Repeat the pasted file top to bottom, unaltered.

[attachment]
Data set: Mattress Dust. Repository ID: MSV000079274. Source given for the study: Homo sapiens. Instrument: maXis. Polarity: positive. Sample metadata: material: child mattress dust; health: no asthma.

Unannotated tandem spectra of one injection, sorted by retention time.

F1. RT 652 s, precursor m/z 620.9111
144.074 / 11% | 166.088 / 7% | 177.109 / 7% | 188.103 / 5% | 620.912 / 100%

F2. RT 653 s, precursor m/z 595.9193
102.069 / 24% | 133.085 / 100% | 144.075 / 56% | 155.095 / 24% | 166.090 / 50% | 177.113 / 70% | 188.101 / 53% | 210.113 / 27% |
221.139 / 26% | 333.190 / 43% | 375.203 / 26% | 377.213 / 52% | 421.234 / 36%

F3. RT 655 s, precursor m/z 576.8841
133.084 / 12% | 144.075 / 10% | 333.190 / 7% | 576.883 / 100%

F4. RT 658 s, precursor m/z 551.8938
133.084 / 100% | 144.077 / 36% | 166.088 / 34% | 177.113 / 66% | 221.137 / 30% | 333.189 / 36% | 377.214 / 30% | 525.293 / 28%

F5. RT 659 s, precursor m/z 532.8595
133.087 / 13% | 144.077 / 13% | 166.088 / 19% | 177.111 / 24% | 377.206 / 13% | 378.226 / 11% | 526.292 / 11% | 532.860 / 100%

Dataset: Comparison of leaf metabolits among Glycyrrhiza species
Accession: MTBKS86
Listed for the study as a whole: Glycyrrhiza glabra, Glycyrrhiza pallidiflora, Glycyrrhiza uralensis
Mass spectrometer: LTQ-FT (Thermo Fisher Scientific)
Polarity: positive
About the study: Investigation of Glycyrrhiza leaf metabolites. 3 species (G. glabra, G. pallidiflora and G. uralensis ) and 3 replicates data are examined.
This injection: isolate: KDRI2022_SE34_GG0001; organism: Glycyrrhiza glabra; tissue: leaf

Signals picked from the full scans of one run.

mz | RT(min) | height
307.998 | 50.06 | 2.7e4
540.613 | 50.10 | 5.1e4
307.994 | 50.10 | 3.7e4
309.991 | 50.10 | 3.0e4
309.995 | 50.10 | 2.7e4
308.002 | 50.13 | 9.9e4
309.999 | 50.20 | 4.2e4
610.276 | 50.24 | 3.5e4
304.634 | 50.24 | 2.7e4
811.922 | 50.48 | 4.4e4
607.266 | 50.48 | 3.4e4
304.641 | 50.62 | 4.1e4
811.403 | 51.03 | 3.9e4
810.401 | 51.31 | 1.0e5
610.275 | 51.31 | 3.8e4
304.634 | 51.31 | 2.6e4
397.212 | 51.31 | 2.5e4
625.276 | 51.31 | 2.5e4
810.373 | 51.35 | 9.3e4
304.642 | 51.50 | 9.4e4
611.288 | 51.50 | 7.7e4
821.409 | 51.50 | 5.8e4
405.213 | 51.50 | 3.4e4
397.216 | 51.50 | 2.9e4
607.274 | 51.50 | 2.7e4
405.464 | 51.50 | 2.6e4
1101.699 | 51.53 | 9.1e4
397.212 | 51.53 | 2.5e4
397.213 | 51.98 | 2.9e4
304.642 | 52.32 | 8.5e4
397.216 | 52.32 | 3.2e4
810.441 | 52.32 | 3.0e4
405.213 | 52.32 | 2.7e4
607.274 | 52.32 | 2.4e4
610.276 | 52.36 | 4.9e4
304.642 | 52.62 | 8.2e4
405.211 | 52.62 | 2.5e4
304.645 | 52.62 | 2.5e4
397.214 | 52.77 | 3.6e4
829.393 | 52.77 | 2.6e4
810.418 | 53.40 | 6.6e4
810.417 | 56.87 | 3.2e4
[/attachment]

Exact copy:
Data set: Mattress Dust. Repository ID: MSV000079274. Source given for the study: Homo sapiens. Instrument: maXis. Polarity: positive. Sample metadata: material: child mattress dust; health: no asthma.

Unannotated tandem spectra of one injection, sorted by retention time.

F1. RT 652 s, precursor m/z 620.9111
144.074 / 11% | 166.088 / 7% | 177.109 / 7% | 188.103 / 5% | 620.912 / 100%

F2. RT 653 s, precursor m/z 595.9193
102.069 / 24% | 133.085 / 100% | 144.075 / 56% | 155.095 / 24% | 166.090 / 50% | 177.113 / 70% | 188.101 / 53% | 210.113 / 27% |
221.139 / 26% | 333.190 / 43% | 375.203 / 26% | 377.213 / 52% | 421.234 / 36%

F3. RT 655 s, precursor m/z 576.8841
133.084 / 12% | 144.075 / 10% | 333.190 / 7% | 576.883 / 100%

F4. RT 658 s, precursor m/z 551.8938
133.084 / 100% | 144.077 / 36% | 166.088 / 34% | 177.113 / 66% | 221.137 / 30% | 333.189 / 36% | 377.214 / 30% | 525.293 / 28%

F5. RT 659 s, precursor m/z 532.8595
133.087 / 13% | 144.077 / 13% | 166.088 / 19% | 177.111 / 24% | 377.206 / 13% | 378.226 / 11% | 526.292 / 11% | 532.860 / 100%

Dataset: Comparison of leaf metabolits among Glycyrrhiza species
Accession: MTBKS86
Listed for the study as a whole: Glycyrrhiza glabra, Glycyrrhiza pallidiflora, Glycyrrhiza uralensis
Mass spectrometer: LTQ-FT (Thermo Fisher Scientific)
Polarity: positive
About the study: Investigation of Glycyrrhiza leaf metabolites. 3 species (G. glabra, G. pallidiflora and G. uralensis ) and 3 replicates data are examined.
This injection: isolate: KDRI2022_SE34_GG0001; organism: Glycyrrhiza glabra; tissue: leaf

Signals picked from the full scans of one run.

mz | RT(min) | height
307.998 | 50.06 | 2.7e4
540.613 | 50.10 | 5.1e4
307.994 | 50.10 | 3.7e4
309.991 | 50.10 | 3.0e4
309.995 | 50.10 | 2.7e4
308.002 | 50.13 | 9.9e4
309.999 | 50.20 | 4.2e4
610.276 | 50.24 | 3.5e4
304.634 | 50.24 | 2.7e4
811.922 | 50.48 | 4.4e4
607.266 | 50.48 | 3.4e4
304.641 | 50.62 | 4.1e4
811.403 | 51.03 | 3.9e4
810.401 | 51.31 | 1.0e5
610.275 | 51.31 | 3.8e4
304.634 | 51.31 | 2.6e4
397.212 | 51.31 | 2.5e4
625.276 | 51.31 | 2.5e4
810.373 | 51.35 | 9.3e4
304.642 | 51.50 | 9.4e4
611.288 | 51.50 | 7.7e4
821.409 | 51.50 | 5.8e4
405.213 | 51.50 | 3.4e4
397.216 | 51.50 | 2.9e4
607.274 | 51.50 | 2.7e4
405.464 | 51.50 | 2.6e4
1101.699 | 51.53 | 9.1e4
397.212 | 51.53 | 2.5e4
397.213 | 51.98 | 2.9e4
304.642 | 52.32 | 8.5e4
397.216 | 52.32 | 3.2e4
810.441 | 52.32 | 3.0e4
405.213 | 52.32 | 2.7e4
607.274 | 52.32 | 2.4e4
610.276 | 52.36 | 4.9e4
304.642 | 52.62 | 8.2e4
405.211 | 52.62 | 2.5e4
304.645 | 52.62 | 2.5e4
397.214 | 52.77 | 3.6e4
829.393 | 52.77 | 2.6e4
810.418 | 53.40 | 6.6e4
810.417 | 56.87 | 3.2e4